Since April 2000 IR35 legislation has dictated whether a contractor is a disguised employee of the hirer and therefore their remuneration is taxed via PAYE as salary or, if they are self-employed and in business on their own account, their remuneration can be paid as expenses and dividends saving the contractor £000’s in tax and employers national insurance each year.
In the private sector the contractor decides whether they are inside or outside IR35 (and therefore how much tax liability they have). HMRC believe that 9 out of 10 of the outside IR35 decisions made by contractors are incorrect losing the government millions of pounds in tax revenue per year.
Therefore, Off-payroll working legislation was introduced into the public sector in April 2017 and is being introduced into the private sector in April 2020 (small private companies are exempt). This makes the hirer responsible for making the IR35 decision and, more importantly, taking the financial tax risk if HMRC argue that they were wrong to classify an assignment as outside IR35. Over a three year period the hirers gross tax risk for an average contractor earning £100,000 pa, including national insurance, apprenticeship levy, interest and moderate penalties, is well over £100,000.
In 2017 most public body hirers did not want to take any financial or reputational risk and therefore the vast majority of contractors were deemed by the hirers to be inside IR35. To minimise risk further hirers will want to ensure their supply chain is compliant. So what options are available to hirers and workers:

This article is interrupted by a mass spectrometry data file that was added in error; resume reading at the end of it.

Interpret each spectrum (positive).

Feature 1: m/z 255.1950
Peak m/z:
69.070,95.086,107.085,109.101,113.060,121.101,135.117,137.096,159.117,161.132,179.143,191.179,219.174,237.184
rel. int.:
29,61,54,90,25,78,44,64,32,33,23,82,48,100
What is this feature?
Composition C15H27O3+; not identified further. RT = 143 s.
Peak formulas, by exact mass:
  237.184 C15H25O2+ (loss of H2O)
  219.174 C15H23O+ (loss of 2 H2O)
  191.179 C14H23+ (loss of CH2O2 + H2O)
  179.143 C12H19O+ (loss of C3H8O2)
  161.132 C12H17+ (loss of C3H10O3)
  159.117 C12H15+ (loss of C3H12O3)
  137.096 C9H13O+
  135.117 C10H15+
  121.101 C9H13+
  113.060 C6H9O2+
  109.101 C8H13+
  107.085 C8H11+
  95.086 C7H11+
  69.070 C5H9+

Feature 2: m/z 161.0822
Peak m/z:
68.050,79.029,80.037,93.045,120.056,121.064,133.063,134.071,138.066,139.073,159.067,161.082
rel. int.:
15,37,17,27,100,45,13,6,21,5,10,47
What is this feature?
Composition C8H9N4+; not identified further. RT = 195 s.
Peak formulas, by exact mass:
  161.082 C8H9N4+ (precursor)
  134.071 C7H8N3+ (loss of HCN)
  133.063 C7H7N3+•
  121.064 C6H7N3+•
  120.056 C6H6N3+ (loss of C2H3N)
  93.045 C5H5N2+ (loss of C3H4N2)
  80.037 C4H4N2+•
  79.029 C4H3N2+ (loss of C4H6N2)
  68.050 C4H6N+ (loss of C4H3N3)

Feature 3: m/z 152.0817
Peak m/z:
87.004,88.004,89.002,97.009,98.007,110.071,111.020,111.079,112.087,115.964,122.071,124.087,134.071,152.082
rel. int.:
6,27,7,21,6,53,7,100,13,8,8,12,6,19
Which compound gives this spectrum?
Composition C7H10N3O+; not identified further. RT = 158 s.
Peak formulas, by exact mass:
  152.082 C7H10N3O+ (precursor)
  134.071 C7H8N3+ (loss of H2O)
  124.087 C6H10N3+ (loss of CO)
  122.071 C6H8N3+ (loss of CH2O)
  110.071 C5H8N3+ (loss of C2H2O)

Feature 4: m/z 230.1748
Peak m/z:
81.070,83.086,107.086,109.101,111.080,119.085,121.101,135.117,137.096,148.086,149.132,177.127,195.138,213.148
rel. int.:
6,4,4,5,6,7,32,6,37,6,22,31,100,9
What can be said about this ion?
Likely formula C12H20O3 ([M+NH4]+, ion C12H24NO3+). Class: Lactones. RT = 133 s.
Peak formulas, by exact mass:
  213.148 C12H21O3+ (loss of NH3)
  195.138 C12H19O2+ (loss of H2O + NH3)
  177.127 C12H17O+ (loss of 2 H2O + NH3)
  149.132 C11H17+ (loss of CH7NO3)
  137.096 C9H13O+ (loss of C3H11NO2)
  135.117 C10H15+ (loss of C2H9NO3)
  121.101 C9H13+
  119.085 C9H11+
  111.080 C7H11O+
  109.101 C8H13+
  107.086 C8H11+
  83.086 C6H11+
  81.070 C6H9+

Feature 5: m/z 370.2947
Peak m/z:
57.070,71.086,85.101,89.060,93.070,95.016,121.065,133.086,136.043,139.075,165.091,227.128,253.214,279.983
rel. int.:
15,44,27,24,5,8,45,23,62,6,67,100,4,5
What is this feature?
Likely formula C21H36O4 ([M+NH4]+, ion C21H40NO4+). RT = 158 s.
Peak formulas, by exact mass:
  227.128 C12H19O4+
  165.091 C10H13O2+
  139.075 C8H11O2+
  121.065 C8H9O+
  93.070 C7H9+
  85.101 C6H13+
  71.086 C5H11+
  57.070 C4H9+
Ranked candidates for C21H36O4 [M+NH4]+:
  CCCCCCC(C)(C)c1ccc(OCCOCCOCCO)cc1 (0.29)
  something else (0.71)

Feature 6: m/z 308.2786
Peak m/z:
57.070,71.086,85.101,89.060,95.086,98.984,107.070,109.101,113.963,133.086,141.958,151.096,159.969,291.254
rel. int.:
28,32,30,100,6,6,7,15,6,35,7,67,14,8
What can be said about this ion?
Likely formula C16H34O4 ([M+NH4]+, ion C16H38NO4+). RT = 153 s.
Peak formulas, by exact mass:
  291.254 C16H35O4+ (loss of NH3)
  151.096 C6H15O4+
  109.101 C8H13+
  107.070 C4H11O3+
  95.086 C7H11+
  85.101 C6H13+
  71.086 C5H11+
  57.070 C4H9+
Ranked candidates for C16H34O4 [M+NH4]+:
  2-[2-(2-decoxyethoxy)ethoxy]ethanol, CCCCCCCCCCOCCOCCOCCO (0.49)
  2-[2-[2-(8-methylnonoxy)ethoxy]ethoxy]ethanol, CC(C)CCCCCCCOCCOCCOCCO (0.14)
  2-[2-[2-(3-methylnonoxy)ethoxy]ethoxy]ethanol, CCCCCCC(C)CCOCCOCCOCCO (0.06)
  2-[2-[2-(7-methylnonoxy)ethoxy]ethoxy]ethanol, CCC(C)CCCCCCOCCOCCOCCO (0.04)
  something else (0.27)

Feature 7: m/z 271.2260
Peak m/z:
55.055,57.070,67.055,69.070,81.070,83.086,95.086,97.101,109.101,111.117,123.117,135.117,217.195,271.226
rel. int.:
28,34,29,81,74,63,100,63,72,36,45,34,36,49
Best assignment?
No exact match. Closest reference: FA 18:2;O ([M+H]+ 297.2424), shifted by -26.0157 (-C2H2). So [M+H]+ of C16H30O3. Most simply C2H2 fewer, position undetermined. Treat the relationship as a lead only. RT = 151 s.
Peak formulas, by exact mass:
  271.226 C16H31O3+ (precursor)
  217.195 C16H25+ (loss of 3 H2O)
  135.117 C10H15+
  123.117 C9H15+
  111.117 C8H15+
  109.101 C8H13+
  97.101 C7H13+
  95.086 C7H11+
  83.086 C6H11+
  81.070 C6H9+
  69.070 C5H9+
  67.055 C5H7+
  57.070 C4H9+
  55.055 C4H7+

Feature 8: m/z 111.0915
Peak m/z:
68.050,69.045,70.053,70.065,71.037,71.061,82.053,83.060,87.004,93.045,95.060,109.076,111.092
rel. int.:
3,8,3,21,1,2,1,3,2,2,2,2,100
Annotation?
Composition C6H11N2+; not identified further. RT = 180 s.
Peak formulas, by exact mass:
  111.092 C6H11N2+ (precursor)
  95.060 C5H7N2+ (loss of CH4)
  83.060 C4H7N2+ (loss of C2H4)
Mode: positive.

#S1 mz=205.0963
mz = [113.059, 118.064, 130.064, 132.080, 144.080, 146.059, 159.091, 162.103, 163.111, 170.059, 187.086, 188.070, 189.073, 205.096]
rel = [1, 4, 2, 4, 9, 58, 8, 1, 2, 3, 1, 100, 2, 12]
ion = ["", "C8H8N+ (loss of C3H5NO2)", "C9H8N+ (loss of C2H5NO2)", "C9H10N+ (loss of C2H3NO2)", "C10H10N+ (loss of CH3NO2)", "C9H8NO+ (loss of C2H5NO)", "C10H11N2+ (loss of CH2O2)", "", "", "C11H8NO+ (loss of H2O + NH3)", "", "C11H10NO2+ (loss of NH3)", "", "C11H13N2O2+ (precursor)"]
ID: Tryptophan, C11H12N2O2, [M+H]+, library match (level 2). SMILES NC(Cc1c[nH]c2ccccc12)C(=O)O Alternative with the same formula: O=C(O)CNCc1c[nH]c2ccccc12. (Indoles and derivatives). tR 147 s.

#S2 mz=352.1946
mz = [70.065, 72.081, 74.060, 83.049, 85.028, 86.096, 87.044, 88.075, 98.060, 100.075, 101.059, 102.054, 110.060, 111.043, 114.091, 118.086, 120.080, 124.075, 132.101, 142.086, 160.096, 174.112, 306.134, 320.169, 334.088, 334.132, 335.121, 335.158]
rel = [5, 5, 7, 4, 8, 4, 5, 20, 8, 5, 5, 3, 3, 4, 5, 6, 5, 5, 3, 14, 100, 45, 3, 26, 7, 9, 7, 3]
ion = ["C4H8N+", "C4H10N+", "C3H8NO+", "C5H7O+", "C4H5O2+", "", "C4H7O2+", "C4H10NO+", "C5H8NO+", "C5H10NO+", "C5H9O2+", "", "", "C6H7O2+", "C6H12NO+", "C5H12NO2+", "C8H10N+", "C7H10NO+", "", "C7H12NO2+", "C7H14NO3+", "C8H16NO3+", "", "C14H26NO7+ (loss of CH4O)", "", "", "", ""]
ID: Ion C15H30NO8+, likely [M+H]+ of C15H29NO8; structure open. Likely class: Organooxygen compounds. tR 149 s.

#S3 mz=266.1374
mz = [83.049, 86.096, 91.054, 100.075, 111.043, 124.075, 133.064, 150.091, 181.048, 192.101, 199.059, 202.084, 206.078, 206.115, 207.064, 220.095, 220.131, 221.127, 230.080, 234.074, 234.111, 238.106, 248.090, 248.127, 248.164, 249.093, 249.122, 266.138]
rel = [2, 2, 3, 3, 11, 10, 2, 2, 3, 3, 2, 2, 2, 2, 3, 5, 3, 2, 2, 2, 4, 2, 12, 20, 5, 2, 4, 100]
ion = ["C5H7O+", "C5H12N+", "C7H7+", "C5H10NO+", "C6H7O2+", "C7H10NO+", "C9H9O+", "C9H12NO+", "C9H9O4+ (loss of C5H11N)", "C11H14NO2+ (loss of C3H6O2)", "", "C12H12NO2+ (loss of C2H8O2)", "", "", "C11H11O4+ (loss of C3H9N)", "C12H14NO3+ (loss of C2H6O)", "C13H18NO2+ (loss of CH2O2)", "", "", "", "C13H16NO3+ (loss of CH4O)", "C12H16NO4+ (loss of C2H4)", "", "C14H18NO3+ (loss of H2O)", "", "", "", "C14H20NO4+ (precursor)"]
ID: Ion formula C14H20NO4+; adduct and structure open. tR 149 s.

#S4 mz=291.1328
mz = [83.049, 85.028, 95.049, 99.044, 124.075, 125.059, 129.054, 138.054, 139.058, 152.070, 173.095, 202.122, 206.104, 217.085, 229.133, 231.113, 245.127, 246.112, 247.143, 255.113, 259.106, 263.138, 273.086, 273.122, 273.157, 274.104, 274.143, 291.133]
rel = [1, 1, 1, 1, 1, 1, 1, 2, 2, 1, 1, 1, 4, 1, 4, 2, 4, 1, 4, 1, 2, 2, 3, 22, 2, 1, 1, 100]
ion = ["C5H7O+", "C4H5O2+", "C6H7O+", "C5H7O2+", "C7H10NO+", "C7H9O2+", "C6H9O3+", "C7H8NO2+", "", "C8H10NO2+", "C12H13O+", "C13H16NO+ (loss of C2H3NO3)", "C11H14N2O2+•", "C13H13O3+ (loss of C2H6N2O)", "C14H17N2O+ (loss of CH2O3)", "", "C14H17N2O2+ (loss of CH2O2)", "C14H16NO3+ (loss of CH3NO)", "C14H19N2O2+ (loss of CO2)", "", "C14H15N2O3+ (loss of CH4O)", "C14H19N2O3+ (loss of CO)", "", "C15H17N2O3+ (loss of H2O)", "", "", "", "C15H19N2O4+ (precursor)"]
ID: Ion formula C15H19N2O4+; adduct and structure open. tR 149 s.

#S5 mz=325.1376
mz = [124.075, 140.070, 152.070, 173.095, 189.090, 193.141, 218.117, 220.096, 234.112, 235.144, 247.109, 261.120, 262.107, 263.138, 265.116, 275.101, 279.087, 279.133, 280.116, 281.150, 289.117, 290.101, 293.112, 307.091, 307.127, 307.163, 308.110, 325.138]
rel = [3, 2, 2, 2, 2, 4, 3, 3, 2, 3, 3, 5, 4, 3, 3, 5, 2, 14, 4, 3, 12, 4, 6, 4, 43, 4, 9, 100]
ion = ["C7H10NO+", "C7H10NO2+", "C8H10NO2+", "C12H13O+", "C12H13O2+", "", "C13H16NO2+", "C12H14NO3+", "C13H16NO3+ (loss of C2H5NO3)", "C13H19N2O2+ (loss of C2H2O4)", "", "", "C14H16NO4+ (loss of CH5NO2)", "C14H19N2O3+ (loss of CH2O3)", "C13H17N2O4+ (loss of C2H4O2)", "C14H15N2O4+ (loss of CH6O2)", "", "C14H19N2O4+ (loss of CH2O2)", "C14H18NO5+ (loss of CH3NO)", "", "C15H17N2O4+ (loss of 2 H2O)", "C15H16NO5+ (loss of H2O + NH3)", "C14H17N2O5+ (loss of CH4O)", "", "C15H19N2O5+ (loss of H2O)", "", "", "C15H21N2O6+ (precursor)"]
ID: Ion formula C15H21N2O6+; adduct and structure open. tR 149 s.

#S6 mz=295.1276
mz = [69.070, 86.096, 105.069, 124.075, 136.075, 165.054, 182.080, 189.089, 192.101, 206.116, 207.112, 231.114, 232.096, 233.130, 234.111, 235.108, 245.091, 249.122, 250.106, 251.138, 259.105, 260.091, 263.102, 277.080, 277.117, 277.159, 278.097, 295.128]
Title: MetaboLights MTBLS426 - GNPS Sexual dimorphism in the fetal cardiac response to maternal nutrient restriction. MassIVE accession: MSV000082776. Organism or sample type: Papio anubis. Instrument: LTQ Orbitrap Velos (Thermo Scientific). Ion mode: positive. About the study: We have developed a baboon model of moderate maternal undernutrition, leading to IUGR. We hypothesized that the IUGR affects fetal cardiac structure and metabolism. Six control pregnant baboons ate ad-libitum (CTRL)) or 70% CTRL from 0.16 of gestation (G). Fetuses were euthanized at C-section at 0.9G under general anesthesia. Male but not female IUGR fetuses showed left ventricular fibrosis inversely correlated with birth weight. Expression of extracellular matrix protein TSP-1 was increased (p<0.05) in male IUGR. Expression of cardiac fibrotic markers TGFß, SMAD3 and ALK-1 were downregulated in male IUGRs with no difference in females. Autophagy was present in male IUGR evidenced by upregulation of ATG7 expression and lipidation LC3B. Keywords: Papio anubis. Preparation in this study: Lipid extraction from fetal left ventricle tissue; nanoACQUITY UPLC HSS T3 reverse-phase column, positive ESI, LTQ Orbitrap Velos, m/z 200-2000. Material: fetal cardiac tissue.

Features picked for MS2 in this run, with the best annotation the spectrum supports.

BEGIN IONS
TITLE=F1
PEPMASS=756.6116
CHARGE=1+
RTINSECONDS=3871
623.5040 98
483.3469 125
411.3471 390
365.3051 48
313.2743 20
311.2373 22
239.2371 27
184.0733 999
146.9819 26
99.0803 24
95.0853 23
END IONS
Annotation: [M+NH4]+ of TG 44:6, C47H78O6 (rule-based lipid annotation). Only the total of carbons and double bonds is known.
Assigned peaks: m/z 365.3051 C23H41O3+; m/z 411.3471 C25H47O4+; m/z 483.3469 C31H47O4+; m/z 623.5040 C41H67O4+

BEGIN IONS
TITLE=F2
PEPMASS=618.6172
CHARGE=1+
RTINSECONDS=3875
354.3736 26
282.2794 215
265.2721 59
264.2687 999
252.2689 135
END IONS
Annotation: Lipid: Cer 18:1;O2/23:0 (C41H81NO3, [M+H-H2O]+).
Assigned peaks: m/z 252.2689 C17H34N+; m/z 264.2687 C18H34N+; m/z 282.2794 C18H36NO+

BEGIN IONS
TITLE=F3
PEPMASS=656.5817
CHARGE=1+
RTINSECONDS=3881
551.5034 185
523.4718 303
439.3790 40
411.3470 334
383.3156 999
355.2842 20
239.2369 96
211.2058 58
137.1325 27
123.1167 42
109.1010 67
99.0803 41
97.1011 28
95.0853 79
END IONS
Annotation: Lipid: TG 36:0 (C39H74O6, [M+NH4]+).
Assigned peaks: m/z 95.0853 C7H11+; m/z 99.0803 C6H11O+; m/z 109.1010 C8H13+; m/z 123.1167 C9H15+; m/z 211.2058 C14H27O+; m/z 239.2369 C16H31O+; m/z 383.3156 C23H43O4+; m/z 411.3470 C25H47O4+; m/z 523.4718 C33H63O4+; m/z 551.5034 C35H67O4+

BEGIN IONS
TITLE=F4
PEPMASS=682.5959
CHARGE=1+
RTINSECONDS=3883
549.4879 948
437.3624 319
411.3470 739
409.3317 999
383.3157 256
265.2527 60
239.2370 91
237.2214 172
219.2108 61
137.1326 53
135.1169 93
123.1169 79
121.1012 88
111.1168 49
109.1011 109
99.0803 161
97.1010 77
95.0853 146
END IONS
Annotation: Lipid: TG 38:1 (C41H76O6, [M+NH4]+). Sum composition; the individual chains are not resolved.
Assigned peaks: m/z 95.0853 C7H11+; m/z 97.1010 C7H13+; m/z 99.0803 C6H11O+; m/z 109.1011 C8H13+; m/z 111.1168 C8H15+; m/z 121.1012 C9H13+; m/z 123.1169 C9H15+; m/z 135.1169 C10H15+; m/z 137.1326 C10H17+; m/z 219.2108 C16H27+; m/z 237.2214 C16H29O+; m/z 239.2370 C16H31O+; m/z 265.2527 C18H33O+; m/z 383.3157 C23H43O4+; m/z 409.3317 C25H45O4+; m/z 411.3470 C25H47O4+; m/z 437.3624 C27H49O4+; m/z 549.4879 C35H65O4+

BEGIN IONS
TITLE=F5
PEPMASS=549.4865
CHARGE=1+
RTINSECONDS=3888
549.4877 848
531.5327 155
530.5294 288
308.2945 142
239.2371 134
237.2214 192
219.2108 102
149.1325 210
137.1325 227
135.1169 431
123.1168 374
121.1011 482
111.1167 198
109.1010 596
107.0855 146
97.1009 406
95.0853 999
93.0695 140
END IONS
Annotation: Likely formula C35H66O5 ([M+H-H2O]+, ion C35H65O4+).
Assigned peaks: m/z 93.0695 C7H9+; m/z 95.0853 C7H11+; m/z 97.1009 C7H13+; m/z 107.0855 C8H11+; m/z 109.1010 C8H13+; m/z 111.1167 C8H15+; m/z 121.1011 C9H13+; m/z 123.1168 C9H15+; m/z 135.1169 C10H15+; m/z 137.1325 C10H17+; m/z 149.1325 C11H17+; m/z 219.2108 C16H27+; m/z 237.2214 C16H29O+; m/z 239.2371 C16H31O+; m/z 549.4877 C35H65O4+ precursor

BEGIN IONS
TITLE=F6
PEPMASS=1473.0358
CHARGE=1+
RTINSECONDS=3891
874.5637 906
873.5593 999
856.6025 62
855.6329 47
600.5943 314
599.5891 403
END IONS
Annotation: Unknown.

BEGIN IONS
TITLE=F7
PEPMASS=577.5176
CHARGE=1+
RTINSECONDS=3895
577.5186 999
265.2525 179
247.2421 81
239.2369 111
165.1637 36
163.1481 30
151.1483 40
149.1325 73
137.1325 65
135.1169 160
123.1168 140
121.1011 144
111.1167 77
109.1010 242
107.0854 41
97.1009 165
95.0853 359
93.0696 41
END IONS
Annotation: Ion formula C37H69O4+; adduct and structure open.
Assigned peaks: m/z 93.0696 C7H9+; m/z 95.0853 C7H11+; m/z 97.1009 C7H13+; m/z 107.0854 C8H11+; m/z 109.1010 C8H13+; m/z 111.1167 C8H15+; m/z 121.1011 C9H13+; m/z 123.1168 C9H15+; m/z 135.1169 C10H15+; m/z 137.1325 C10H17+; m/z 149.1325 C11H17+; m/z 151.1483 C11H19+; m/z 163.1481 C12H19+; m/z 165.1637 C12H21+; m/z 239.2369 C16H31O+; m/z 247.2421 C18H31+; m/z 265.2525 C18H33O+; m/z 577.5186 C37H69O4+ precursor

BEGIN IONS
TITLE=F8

If a hirer deems that a worker is outside IR35, then given the financial risk they are taking, they will be very confident that the worker really is an independent contractor not under their direction and control. The hirer may have received an independent IR35 review but ideally they will have a confirmation from the HMRC CEST tool (check employment status for tax). CEST is an important tool because HMRC say they will stand behind the tool decision as long as the questions were answered accurately and in good faith.
Periodic re-reviews will be necessary for longer assignments.
It is worth noting that contracts for service, sometimes called statement of work contracts, will not on their own mean an assignment is outside IR35. It is always the working practises that are key, otherwise HMRC will argue the contracts are a sham and the supply is in fact a supply of labour caught by IR35.
For assignments that fail IR35 the options for contractor engagement all involve the deduction of PAYE taxes.
Clearly, where contractors are crucial to a project the hirer may consider giving a pay rate increase to offset the additional tax the contractor will pay.
This will be the most used option as it was in the public sector.
Umbrella companies will employ the contractors and be liable for all employment risk. They will also manage the variable timesheets, variable pay, holiday, pension and statutory payments as well as all the contractor queries and grievances.
Hirers will need to ensure that only compliant umbrella companies are used.
The disadvantage of umbrella companies is that contractors often find their quoted and actual pay rates confusing. This is because they are quoted a limited company rate by the agency but upon speaking to the umbrella company realise that the umbrella company needs to deduct employer’s national insurance, apprenticeship levy and their margin before you get to the contractor’s real gross pay rate.
Payslips are therefore confusing because the contractor has to review an invoice reconciliation to understand the deductions which vary week on week depending on tax allowances and hours or days worked.